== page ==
IPS School Review: iCAN British International School
You could easily pass by the iCAN British International School (iCAN) without knowing. Situated along the busy stretch of Sothearos Boulevard that houses the more prominent façades of the Aeon Mall and the Sofitel hotel, the unassuming entrance of iCAN opens up to surprisingly spacious grounds. The school buildings are closely arranged, as you would expect from an inner-city campus, without feeling crowded.
Touring the hallways and classrooms of iCAN brought back memories of my own primary school. With drawings and art projects layering the walls of classrooms and the lively sounds children’s voices engaged in cooperative learning; a style of learning that iCAN proudly promotes. The school has the distinctive feel of a dedicated primary school. The spaces of the playground, cafeteria, swimming pool, and sports ground blend seamlessly together, and I would imagine there would be a significant interaction between kids from different classes and grades.
iCAN currently has 350 students aged from 1.5 years to 14 years old and there are no plans to expand into a high school. The campus for the 18 months to 3-year-olds, iCAN Play, situated in another section in Tonle Bassac on street 21, is not far from the main campus. For most of IPS’ clients, whose children attend iCAN, the two major factors for the decision to send them there are the location, in the heart of Phnom Penh, and the International Primary School Curriculum.
The International Primary School Curriculum (IPC) was developed by Shell in the 1990’s to cater to its increasingly international workforce and their families. The IPC took over two years to develop, aimed to pick the best components from other schools’ curriculums around the word to create a truly international curriculum. Over 1,800 schools around the world, including a number of others in Phnom Penh, now use it. For the middle-high school (years 7, 8 & 9), iCAN uses the more recently developed, International Middle Year Curriculum.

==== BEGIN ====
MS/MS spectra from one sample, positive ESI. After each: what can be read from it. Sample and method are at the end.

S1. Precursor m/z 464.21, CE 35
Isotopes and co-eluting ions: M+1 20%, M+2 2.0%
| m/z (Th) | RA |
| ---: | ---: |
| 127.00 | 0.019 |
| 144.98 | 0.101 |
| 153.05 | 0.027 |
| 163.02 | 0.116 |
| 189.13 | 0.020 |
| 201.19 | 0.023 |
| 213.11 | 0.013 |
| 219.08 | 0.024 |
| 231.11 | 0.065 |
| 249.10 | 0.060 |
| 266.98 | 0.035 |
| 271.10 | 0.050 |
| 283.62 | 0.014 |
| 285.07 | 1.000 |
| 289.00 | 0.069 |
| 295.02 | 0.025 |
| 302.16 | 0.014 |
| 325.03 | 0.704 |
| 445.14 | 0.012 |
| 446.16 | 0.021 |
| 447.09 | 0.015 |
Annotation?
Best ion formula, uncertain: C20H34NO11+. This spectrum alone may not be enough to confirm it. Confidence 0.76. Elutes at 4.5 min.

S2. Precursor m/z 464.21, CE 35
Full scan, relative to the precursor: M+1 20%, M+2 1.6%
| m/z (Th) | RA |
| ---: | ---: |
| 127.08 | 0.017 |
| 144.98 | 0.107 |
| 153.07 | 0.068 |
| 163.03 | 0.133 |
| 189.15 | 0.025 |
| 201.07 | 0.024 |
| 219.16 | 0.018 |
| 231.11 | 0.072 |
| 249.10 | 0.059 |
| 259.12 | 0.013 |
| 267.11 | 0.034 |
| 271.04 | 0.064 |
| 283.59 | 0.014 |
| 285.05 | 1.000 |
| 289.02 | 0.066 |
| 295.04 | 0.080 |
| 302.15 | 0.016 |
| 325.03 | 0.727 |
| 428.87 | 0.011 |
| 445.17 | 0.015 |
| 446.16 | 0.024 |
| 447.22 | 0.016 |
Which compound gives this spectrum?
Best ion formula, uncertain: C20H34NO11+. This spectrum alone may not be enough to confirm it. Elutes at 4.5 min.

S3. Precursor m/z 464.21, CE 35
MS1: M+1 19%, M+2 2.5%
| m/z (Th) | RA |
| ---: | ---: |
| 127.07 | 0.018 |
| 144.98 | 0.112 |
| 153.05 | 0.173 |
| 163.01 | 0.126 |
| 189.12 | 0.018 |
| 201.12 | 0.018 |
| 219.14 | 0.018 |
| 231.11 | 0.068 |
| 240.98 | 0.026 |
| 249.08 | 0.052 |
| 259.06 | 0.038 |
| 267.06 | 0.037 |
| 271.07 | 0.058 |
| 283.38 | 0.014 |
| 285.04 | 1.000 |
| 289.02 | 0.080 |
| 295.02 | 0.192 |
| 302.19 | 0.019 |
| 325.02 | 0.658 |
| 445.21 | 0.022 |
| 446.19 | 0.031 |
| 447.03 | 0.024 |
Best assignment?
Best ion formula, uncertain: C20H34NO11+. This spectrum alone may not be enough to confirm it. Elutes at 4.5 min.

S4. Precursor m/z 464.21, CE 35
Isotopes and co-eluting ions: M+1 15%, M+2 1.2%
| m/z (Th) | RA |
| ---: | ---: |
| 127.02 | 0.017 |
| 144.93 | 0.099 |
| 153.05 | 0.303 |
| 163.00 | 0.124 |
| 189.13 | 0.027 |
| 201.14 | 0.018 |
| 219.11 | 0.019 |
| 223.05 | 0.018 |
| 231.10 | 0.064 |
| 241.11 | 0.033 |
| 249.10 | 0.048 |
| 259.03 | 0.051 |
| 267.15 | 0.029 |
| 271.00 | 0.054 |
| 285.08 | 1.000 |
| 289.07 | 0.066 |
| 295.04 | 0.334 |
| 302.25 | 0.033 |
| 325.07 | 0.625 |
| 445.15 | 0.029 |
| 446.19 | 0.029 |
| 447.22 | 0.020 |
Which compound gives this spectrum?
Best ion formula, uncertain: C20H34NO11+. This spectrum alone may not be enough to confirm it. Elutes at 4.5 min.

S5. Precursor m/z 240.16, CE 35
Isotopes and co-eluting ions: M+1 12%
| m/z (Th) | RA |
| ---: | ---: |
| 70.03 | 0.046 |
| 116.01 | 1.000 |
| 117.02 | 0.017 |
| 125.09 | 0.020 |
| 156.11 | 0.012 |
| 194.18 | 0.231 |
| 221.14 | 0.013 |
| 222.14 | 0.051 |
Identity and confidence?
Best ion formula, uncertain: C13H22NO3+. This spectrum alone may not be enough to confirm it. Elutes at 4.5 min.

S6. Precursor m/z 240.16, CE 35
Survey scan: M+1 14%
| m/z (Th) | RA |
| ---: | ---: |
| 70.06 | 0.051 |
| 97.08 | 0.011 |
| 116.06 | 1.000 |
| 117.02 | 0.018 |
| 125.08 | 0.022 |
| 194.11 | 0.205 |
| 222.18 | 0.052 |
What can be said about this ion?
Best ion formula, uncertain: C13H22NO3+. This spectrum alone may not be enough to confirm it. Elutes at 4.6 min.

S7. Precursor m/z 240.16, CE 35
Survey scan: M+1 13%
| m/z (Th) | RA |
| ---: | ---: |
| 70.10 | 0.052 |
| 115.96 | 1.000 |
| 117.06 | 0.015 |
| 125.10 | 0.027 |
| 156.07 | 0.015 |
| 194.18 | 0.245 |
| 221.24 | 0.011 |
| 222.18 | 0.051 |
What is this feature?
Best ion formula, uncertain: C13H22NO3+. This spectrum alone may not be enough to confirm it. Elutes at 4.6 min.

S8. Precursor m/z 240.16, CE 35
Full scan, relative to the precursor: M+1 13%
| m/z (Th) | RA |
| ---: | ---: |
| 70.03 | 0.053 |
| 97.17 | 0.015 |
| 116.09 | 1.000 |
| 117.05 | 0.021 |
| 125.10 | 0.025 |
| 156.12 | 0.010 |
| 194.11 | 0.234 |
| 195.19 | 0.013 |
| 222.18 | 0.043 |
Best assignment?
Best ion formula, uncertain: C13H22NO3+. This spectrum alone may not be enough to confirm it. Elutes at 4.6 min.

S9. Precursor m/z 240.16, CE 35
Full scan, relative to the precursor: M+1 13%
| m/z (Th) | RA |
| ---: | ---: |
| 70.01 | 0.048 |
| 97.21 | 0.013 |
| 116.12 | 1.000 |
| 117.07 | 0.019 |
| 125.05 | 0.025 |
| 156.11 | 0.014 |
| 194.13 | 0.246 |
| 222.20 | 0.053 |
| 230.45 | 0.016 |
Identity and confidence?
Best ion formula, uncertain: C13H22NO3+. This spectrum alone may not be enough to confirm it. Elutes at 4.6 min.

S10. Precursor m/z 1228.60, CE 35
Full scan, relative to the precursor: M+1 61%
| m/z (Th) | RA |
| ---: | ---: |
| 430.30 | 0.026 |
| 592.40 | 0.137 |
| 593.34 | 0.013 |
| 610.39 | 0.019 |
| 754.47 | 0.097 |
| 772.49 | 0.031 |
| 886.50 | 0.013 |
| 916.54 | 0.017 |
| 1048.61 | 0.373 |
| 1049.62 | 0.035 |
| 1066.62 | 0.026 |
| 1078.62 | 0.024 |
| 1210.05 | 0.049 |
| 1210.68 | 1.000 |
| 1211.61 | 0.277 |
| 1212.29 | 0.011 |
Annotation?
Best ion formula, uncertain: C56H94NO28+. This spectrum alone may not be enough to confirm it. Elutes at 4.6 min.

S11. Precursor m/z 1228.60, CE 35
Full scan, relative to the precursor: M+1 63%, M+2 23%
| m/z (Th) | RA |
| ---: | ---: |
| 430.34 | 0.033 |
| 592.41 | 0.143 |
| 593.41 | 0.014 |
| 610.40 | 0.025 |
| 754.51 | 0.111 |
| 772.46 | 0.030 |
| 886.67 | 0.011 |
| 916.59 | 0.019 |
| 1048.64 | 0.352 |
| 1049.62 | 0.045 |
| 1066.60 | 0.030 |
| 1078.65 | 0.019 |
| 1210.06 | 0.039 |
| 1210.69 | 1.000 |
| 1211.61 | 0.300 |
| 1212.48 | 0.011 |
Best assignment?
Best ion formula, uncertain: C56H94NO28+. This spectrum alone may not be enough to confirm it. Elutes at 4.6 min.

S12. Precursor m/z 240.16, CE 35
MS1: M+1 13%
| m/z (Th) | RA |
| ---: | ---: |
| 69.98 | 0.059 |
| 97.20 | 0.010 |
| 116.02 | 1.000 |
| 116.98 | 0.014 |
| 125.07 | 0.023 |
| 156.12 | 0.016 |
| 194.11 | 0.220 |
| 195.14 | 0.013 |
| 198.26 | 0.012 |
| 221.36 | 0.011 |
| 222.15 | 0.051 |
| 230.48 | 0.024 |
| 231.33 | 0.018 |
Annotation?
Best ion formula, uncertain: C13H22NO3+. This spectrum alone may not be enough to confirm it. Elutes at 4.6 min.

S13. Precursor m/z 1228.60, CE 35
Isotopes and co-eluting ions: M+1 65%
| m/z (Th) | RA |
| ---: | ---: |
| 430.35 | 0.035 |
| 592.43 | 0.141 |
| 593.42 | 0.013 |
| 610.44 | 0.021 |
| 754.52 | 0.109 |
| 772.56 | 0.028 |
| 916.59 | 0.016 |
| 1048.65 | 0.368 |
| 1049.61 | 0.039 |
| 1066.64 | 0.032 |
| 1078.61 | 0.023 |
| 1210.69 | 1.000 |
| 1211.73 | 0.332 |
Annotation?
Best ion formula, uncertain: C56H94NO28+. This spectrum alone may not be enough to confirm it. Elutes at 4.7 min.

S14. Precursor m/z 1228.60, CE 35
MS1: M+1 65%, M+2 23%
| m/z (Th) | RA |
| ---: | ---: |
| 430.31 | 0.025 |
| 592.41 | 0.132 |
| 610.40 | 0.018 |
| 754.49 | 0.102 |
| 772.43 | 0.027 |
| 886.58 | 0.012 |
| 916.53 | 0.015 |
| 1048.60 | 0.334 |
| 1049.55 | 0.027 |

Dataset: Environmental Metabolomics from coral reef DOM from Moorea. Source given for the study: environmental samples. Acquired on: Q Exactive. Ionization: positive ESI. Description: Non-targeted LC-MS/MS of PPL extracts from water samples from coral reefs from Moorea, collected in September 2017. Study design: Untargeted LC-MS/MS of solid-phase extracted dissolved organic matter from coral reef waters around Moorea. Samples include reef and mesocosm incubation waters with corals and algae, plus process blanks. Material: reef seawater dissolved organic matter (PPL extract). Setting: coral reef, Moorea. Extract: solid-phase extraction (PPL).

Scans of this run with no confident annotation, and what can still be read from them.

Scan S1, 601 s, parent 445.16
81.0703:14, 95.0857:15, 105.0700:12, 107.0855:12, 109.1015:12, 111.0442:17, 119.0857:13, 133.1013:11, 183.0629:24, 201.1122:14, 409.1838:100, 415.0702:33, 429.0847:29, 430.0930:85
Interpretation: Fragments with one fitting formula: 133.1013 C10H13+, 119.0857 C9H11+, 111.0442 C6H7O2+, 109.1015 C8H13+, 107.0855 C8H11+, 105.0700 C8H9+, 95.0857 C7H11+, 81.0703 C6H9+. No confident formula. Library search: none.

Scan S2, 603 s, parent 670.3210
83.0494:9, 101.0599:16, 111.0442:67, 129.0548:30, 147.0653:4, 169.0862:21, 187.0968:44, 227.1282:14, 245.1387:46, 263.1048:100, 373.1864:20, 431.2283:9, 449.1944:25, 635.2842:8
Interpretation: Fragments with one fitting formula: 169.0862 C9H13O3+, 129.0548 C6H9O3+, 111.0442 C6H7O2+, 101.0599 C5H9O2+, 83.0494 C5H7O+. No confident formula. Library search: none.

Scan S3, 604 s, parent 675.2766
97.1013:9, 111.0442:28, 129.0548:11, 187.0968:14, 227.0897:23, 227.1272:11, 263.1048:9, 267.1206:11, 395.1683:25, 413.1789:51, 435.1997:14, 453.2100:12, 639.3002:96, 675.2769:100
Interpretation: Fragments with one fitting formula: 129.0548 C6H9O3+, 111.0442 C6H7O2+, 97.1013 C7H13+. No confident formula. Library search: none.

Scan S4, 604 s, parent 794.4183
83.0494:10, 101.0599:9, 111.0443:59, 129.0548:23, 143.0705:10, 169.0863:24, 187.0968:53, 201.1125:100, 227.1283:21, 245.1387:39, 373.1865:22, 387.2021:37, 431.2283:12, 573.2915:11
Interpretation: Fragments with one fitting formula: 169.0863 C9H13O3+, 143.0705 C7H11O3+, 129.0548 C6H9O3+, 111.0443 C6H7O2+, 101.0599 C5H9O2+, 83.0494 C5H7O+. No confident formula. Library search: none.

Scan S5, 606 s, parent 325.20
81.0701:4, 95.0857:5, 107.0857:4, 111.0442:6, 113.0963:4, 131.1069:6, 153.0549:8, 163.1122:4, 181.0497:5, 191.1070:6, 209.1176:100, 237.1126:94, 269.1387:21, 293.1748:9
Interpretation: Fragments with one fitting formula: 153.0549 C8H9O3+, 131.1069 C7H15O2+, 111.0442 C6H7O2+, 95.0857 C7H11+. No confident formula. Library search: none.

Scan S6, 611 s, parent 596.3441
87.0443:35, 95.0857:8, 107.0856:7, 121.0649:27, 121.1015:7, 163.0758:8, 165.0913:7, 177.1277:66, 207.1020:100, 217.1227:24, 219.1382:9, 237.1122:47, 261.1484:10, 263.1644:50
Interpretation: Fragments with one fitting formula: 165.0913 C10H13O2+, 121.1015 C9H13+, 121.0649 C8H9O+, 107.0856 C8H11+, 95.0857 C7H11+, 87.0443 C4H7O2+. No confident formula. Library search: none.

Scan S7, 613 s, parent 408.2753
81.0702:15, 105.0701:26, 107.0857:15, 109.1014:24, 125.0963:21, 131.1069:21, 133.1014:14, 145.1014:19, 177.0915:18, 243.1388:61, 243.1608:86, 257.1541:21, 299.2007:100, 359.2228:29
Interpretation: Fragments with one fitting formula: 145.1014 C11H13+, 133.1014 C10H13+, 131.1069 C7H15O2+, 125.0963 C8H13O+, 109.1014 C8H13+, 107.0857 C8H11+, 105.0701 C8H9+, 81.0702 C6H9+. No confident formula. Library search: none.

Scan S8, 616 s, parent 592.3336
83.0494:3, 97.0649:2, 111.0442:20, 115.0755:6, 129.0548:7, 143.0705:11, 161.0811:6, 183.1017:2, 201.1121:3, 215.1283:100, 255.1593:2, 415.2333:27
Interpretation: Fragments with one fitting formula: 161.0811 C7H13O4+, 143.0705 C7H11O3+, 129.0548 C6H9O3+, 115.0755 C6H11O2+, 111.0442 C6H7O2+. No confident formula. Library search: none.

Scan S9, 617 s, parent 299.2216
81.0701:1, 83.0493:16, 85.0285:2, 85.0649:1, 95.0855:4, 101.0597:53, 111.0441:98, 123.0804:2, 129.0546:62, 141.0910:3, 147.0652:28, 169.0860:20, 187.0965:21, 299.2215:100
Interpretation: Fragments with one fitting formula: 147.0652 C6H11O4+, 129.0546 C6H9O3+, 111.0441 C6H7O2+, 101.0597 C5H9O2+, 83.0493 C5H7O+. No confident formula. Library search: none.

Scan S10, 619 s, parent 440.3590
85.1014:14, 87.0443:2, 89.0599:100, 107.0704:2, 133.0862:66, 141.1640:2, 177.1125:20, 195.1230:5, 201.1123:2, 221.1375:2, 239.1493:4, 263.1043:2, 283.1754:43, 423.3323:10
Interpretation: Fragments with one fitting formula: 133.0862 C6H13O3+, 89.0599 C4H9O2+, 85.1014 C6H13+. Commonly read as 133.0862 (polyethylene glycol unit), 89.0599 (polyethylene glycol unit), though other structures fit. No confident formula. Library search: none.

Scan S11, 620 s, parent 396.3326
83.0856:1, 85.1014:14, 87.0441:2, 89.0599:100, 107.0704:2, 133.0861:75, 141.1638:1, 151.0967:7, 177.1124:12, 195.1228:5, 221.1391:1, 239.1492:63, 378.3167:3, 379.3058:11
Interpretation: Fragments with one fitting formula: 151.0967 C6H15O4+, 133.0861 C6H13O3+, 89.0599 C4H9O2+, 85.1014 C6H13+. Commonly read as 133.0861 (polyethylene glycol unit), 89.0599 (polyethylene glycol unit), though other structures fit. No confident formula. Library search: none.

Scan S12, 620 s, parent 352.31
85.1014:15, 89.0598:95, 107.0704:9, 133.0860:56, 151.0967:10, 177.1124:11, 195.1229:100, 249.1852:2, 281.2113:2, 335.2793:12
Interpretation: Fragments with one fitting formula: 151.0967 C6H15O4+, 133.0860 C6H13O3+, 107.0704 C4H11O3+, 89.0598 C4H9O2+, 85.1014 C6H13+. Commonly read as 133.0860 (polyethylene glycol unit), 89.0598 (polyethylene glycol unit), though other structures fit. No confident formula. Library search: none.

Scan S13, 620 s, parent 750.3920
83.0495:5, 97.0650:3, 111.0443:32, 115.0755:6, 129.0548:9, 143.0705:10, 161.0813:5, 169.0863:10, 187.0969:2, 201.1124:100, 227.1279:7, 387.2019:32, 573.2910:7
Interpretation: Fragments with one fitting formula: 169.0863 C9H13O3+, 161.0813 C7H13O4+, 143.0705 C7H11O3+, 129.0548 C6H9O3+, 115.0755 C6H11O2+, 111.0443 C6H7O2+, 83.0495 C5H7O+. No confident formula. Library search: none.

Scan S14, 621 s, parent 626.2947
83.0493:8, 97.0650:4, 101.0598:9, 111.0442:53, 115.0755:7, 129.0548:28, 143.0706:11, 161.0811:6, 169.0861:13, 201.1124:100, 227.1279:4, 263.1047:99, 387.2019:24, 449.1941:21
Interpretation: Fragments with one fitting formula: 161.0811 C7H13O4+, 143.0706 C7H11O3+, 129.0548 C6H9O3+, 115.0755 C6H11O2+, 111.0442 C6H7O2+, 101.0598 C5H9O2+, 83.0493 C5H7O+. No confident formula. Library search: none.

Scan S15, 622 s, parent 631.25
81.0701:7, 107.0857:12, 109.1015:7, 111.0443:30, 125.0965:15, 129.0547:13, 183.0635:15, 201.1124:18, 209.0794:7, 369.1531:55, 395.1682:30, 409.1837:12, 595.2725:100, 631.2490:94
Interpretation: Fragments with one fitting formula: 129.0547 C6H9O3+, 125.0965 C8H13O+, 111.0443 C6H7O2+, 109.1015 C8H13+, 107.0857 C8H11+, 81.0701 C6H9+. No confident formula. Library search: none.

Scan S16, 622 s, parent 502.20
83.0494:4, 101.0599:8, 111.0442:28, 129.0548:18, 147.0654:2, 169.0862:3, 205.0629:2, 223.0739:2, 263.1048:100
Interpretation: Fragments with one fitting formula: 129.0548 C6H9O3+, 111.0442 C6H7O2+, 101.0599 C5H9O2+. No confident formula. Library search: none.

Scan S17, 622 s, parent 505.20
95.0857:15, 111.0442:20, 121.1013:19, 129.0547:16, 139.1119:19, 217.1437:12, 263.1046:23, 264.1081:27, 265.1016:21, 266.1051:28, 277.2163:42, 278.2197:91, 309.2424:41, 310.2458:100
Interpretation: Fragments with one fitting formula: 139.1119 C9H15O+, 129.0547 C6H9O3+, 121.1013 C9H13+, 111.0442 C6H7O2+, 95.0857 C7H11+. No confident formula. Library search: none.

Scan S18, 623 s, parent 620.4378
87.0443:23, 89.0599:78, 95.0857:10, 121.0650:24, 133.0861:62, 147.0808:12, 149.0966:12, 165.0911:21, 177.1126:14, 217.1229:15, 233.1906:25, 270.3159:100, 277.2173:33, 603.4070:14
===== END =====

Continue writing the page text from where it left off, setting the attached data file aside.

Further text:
After year 9 (14-15 years old), iCAN students tend to move to ISPP or Northbridge a move which coincides with a step-up in fees. iCAN school fees range from $8,190 per year in kindergarten to year 4, up to $10,920 per year in the middle school years 7,8,9. Lower fees and a shorter commute for parents living in central Phnom Penh are also appealing for a number of parents we spoke to. The no homework policy and optional project work will surely appeal to the kids and makes me wish I was back in primary school.
Like the expat diaspora of Phnom Penh, the Students of iCAN hail from a diverse set of nations. The diversity is ensured by limitations on the proportion of students represented by any one nationality. No more than 30% of iCAN students come from one country, as a result, iCAN has a mix of students from 34 nations. The predominant representation comes from Cambodia, USA, and Australia.
The 32 teachers are predominantly Anglo-trained, with 70% coming from the UK. Teachers are only employed after thorough background, reference and police checks. Class sizes vary depending on the age group but are generally around 20 kids per class and some classes have two teachers.
Outside the classroom, the kids have the opportunity to participate in a wide range of creative or physical co-curricular activities: swimming, cooking and various craft activities.
iCAN’s central location and community-minded learning environment will suit parents who are looking for a school that integrates their children’s lives with theirs. The lower fees – when compared to the most expensive schools – will suit those looking for a lower cost option, whilst still providing their kids with an internationally accredited primary and middle-school education.